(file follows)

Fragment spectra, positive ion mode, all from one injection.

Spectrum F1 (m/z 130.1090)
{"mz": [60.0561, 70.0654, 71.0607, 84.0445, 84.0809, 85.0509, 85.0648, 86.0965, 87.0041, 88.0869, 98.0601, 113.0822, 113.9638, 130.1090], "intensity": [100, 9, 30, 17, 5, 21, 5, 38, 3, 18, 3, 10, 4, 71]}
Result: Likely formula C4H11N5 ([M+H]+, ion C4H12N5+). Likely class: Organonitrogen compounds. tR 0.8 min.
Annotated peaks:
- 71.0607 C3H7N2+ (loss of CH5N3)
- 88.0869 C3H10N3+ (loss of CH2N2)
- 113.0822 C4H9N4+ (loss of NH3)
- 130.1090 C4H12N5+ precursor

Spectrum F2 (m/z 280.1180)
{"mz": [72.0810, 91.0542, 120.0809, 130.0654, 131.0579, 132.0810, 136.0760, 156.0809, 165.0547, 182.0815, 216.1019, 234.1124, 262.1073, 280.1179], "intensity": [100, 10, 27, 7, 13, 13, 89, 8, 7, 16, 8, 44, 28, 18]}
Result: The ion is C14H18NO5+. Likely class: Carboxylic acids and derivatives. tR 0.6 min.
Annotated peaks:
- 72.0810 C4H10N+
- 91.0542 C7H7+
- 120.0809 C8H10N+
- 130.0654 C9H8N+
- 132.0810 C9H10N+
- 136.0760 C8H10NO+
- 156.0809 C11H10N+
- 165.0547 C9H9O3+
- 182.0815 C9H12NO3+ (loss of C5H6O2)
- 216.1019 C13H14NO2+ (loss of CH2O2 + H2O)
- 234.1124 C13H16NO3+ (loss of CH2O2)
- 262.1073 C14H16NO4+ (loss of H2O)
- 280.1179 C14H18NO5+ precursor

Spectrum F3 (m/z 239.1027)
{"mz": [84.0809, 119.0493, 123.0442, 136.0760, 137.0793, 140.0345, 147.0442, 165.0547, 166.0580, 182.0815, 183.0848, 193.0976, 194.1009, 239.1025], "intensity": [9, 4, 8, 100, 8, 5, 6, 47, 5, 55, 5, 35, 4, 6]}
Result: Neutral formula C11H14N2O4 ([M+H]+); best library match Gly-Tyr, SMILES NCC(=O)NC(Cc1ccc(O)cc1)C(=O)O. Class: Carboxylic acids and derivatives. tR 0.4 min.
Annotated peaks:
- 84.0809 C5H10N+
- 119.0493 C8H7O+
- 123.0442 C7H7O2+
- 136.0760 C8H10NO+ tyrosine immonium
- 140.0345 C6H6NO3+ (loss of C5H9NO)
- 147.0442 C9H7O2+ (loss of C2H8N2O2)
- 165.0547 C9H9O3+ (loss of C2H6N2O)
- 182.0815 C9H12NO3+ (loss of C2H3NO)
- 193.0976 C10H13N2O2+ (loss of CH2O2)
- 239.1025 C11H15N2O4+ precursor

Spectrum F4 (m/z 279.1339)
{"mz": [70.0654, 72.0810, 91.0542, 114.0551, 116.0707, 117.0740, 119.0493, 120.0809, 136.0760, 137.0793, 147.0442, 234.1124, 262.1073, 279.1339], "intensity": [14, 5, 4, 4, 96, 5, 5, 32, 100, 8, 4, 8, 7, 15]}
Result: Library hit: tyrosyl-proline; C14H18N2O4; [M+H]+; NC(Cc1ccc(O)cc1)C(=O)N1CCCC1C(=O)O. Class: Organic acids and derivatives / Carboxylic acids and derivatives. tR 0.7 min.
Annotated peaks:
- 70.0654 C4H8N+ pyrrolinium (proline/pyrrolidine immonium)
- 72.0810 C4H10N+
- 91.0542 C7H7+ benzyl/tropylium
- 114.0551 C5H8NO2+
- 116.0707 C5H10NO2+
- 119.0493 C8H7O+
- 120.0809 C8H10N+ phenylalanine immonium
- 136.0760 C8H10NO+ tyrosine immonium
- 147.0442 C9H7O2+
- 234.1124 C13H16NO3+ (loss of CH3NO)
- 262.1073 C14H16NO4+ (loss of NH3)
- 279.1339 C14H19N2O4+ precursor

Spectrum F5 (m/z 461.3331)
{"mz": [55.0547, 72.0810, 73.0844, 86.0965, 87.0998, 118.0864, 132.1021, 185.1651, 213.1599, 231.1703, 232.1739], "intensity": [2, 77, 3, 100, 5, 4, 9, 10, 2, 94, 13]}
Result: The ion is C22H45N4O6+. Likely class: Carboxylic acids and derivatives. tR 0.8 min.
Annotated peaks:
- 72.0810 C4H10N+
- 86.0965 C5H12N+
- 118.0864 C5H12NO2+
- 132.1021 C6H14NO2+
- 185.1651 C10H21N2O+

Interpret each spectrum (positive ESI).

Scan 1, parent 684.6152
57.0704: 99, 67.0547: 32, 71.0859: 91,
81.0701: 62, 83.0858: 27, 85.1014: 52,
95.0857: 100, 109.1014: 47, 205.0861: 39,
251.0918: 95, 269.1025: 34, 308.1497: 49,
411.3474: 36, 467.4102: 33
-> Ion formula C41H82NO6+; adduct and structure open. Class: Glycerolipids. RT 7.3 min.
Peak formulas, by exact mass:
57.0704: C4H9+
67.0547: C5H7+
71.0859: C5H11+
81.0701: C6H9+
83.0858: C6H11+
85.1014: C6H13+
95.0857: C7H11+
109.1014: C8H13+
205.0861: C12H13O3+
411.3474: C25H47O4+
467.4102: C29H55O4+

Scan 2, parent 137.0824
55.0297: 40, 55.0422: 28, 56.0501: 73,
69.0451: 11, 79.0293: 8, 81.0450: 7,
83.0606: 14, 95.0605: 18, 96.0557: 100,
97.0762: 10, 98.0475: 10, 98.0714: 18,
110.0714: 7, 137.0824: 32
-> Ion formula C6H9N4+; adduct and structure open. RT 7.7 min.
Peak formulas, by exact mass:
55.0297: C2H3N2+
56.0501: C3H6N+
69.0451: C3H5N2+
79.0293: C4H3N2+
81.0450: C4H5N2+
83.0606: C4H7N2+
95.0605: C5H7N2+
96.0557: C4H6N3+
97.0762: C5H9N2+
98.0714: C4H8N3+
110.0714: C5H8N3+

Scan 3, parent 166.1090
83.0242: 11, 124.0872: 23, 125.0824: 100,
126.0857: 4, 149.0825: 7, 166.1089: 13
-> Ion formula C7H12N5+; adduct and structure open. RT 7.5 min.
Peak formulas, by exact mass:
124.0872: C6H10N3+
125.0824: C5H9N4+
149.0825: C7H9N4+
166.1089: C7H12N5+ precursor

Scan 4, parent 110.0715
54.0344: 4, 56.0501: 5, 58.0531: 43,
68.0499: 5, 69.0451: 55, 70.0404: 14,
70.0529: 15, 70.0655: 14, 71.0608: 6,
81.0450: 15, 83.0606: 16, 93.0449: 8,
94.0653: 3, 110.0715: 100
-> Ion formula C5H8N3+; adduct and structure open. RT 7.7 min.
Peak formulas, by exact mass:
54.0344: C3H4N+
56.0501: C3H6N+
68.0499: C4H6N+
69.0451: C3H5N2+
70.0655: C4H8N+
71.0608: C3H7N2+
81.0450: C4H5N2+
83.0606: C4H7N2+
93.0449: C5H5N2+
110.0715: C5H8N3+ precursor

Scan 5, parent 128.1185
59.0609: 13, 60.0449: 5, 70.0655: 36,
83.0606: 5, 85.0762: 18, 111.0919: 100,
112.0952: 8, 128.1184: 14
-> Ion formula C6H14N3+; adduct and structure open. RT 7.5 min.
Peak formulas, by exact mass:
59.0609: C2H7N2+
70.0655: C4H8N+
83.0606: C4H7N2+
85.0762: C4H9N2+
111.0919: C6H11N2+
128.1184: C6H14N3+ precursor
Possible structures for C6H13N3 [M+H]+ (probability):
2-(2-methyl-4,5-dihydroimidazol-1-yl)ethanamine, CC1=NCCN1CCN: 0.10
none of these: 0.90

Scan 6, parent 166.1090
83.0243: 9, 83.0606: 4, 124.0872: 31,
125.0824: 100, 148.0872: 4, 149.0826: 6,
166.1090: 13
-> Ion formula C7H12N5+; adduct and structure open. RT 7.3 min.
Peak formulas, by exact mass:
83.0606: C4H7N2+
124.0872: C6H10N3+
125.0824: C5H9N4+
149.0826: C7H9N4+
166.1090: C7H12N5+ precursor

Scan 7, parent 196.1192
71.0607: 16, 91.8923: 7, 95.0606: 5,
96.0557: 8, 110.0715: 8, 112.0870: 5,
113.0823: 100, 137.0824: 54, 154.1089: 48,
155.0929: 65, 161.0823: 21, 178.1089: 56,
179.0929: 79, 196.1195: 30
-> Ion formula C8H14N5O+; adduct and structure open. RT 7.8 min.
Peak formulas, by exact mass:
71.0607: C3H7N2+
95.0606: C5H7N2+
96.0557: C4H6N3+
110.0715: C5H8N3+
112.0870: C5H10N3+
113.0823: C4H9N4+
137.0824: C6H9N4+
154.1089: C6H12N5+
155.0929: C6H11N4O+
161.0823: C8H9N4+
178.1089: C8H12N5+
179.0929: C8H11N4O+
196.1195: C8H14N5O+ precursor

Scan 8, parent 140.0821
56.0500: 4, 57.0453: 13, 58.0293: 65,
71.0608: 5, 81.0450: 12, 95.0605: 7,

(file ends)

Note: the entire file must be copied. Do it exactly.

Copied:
Fragment spectra, positive ion mode, all from one injection.

Spectrum F1 (m/z 130.1090)
{"mz": [60.0561, 70.0654, 71.0607, 84.0445, 84.0809, 85.0509, 85.0648, 86.0965, 87.0041, 88.0869, 98.0601, 113.0822, 113.9638, 130.1090], "intensity": [100, 9, 30, 17, 5, 21, 5, 38, 3, 18, 3, 10, 4, 71]}
Result: Likely formula C4H11N5 ([M+H]+, ion C4H12N5+). Likely class: Organonitrogen compounds. tR 0.8 min.
Annotated peaks:
- 71.0607 C3H7N2+ (loss of CH5N3)
- 88.0869 C3H10N3+ (loss of CH2N2)
- 113.0822 C4H9N4+ (loss of NH3)
- 130.1090 C4H12N5+ precursor

Spectrum F2 (m/z 280.1180)
{"mz": [72.0810, 91.0542, 120.0809, 130.0654, 131.0579, 132.0810, 136.0760, 156.0809, 165.0547, 182.0815, 216.1019, 234.1124, 262.1073, 280.1179], "intensity": [100, 10, 27, 7, 13, 13, 89, 8, 7, 16, 8, 44, 28, 18]}
Result: The ion is C14H18NO5+. Likely class: Carboxylic acids and derivatives. tR 0.6 min.
Annotated peaks:
- 72.0810 C4H10N+
- 91.0542 C7H7+
- 120.0809 C8H10N+
- 130.0654 C9H8N+
- 132.0810 C9H10N+
- 136.0760 C8H10NO+
- 156.0809 C11H10N+
- 165.0547 C9H9O3+
- 182.0815 C9H12NO3+ (loss of C5H6O2)
- 216.1019 C13H14NO2+ (loss of CH2O2 + H2O)
- 234.1124 C13H16NO3+ (loss of CH2O2)
- 262.1073 C14H16NO4+ (loss of H2O)
- 280.1179 C14H18NO5+ precursor

Spectrum F3 (m/z 239.1027)
{"mz": [84.0809, 119.0493, 123.0442, 136.0760, 137.0793, 140.0345, 147.0442, 165.0547, 166.0580, 182.0815, 183.0848, 193.0976, 194.1009, 239.1025], "intensity": [9, 4, 8, 100, 8, 5, 6, 47, 5, 55, 5, 35, 4, 6]}
Result: Neutral formula C11H14N2O4 ([M+H]+); best library match Gly-Tyr, SMILES NCC(=O)NC(Cc1ccc(O)cc1)C(=O)O. Class: Carboxylic acids and derivatives. tR 0.4 min.
Annotated peaks:
- 84.0809 C5H10N+
- 119.0493 C8H7O+
- 123.0442 C7H7O2+
- 136.0760 C8H10NO+ tyrosine immonium
- 140.0345 C6H6NO3+ (loss of C5H9NO)
- 147.0442 C9H7O2+ (loss of C2H8N2O2)
- 165.0547 C9H9O3+ (loss of C2H6N2O)
- 182.0815 C9H12NO3+ (loss of C2H3NO)
- 193.0976 C10H13N2O2+ (loss of CH2O2)
- 239.1025 C11H15N2O4+ precursor

Spectrum F4 (m/z 279.1339)
{"mz": [70.0654, 72.0810, 91.0542, 114.0551, 116.0707, 117.0740, 119.0493, 120.0809, 136.0760, 137.0793, 147.0442, 234.1124, 262.1073, 279.1339], "intensity": [14, 5, 4, 4, 96, 5, 5, 32, 100, 8, 4, 8, 7, 15]}
Result: Library hit: tyrosyl-proline; C14H18N2O4; [M+H]+; NC(Cc1ccc(O)cc1)C(=O)N1CCCC1C(=O)O. Class: Organic acids and derivatives / Carboxylic acids and derivatives. tR 0.7 min.
Annotated peaks:
- 70.0654 C4H8N+ pyrrolinium (proline/pyrrolidine immonium)
- 72.0810 C4H10N+
- 91.0542 C7H7+ benzyl/tropylium
- 114.0551 C5H8NO2+
- 116.0707 C5H10NO2+
- 119.0493 C8H7O+
- 120.0809 C8H10N+ phenylalanine immonium
- 136.0760 C8H10NO+ tyrosine immonium
- 147.0442 C9H7O2+
- 234.1124 C13H16NO3+ (loss of CH3NO)
- 262.1073 C14H16NO4+ (loss of NH3)
- 279.1339 C14H19N2O4+ precursor

Spectrum F5 (m/z 461.3331)
{"mz": [55.0547, 72.0810, 73.0844, 86.0965, 87.0998, 118.0864, 132.1021, 185.1651, 213.1599, 231.1703, 232.1739], "intensity": [2, 77, 3, 100, 5, 4, 9, 10, 2, 94, 13]}
Result: The ion is C22H45N4O6+. Likely class: Carboxylic acids and derivatives. tR 0.8 min.
Annotated peaks:
- 72.0810 C4H10N+
- 86.0965 C5H12N+
- 118.0864 C5H12NO2+
- 132.1021 C6H14NO2+
- 185.1651 C10H21N2O+

Interpret each spectrum (positive ESI).

Scan 1, parent 684.6152
57.0704: 99, 67.0547: 32, 71.0859: 91,
81.0701: 62, 83.0858: 27, 85.1014: 52,
95.0857: 100, 109.1014: 47, 205.0861: 39,
251.0918: 95, 269.1025: 34, 308.1497: 49,
411.3474: 36, 467.4102: 33
-> Ion formula C41H82NO6+; adduct and structure open. Class: Glycerolipids. RT 7.3 min.
Peak formulas, by exact mass:
57.0704: C4H9+
67.0547: C5H7+
71.0859: C5H11+
81.0701: C6H9+
83.0858: C6H11+
85.1014: C6H13+
95.0857: C7H11+
109.1014: C8H13+
205.0861: C12H13O3+
411.3474: C25H47O4+
467.4102: C29H55O4+

Scan 2, parent 137.0824
55.0297: 40, 55.0422: 28, 56.0501: 73,
69.0451: 11, 79.0293: 8, 81.0450: 7,
83.0606: 14, 95.0605: 18, 96.0557: 100,
97.0762: 10, 98.0475: 10, 98.0714: 18,
110.0714: 7, 137.0824: 32
-> Ion formula C6H9N4+; adduct and structure open. RT 7.7 min.
Peak formulas, by exact mass:
55.0297: C2H3N2+
56.0501: C3H6N+
69.0451: C3H5N2+
79.0293: C4H3N2+
81.0450: C4H5N2+
83.0606: C4H7N2+
95.0605: C5H7N2+
96.0557: C4H6N3+
97.0762: C5H9N2+
98.0714: C4H8N3+
110.0714: C5H8N3+

Scan 3, parent 166.1090
83.0242: 11, 124.0872: 23, 125.0824: 100,
126.0857: 4, 149.0825: 7, 166.1089: 13
-> Ion formula C7H12N5+; adduct and structure open. RT 7.5 min.
Peak formulas, by exact mass:
124.0872: C6H10N3+
125.0824: C5H9N4+
149.0825: C7H9N4+
166.1089: C7H12N5+ precursor

Scan 4, parent 110.0715
54.0344: 4, 56.0501: 5, 58.0531: 43,
68.0499: 5, 69.0451: 55, 70.0404: 14,
70.0529: 15, 70.0655: 14, 71.0608: 6,
81.0450: 15, 83.0606: 16, 93.0449: 8,
94.0653: 3, 110.0715: 100
-> Ion formula C5H8N3+; adduct and structure open. RT 7.7 min.
Peak formulas, by exact mass:
54.0344: C3H4N+
56.0501: C3H6N+
68.0499: C4H6N+
69.0451: C3H5N2+
70.0655: C4H8N+
71.0608: C3H7N2+
81.0450: C4H5N2+
83.0606: C4H7N2+
93.0449: C5H5N2+
110.0715: C5H8N3+ precursor

Scan 5, parent 128.1185
59.0609: 13, 60.0449: 5, 70.0655: 36,
83.0606: 5, 85.0762: 18, 111.0919: 100,
112.0952: 8, 128.1184: 14
-> Ion formula C6H14N3+; adduct and structure open. RT 7.5 min.
Peak formulas, by exact mass:
59.0609: C2H7N2+
70.0655: C4H8N+
83.0606: C4H7N2+
85.0762: C4H9N2+
111.0919: C6H11N2+
128.1184: C6H14N3+ precursor
Possible structures for C6H13N3 [M+H]+ (probability):
2-(2-methyl-4,5-dihydroimidazol-1-yl)ethanamine, CC1=NCCN1CCN: 0.10
none of these: 0.90

Scan 6, parent 166.1090
83.0243: 9, 83.0606: 4, 124.0872: 31,
125.0824: 100, 148.0872: 4, 149.0826: 6,
166.1090: 13
-> Ion formula C7H12N5+; adduct and structure open. RT 7.3 min.
Peak formulas, by exact mass:
83.0606: C4H7N2+
124.0872: C6H10N3+
125.0824: C5H9N4+
149.0826: C7H9N4+
166.1090: C7H12N5+ precursor

Scan 7, parent 196.1192
71.0607: 16, 91.8923: 7, 95.0606: 5,
96.0557: 8, 110.0715: 8, 112.0870: 5,
113.0823: 100, 137.0824: 54, 154.1089: 48,
155.0929: 65, 161.0823: 21, 178.1089: 56,
179.0929: 79, 196.1195: 30
-> Ion formula C8H14N5O+; adduct and structure open. RT 7.8 min.
Peak formulas, by exact mass:
71.0607: C3H7N2+
95.0606: C5H7N2+
96.0557: C4H6N3+
110.0715: C5H8N3+
112.0870: C5H10N3+
113.0823: C4H9N4+
137.0824: C6H9N4+
154.1089: C6H12N5+
155.0929: C6H11N4O+
161.0823: C8H9N4+
178.1089: C8H12N5+
179.0929: C8H11N4O+
196.1195: C8H14N5O+ precursor

Scan 8, parent 140.0821
56.0500: 4, 57.0453: 13, 58.0293: 65,
71.0608: 5, 81.0450: 12, 95.0605: 7,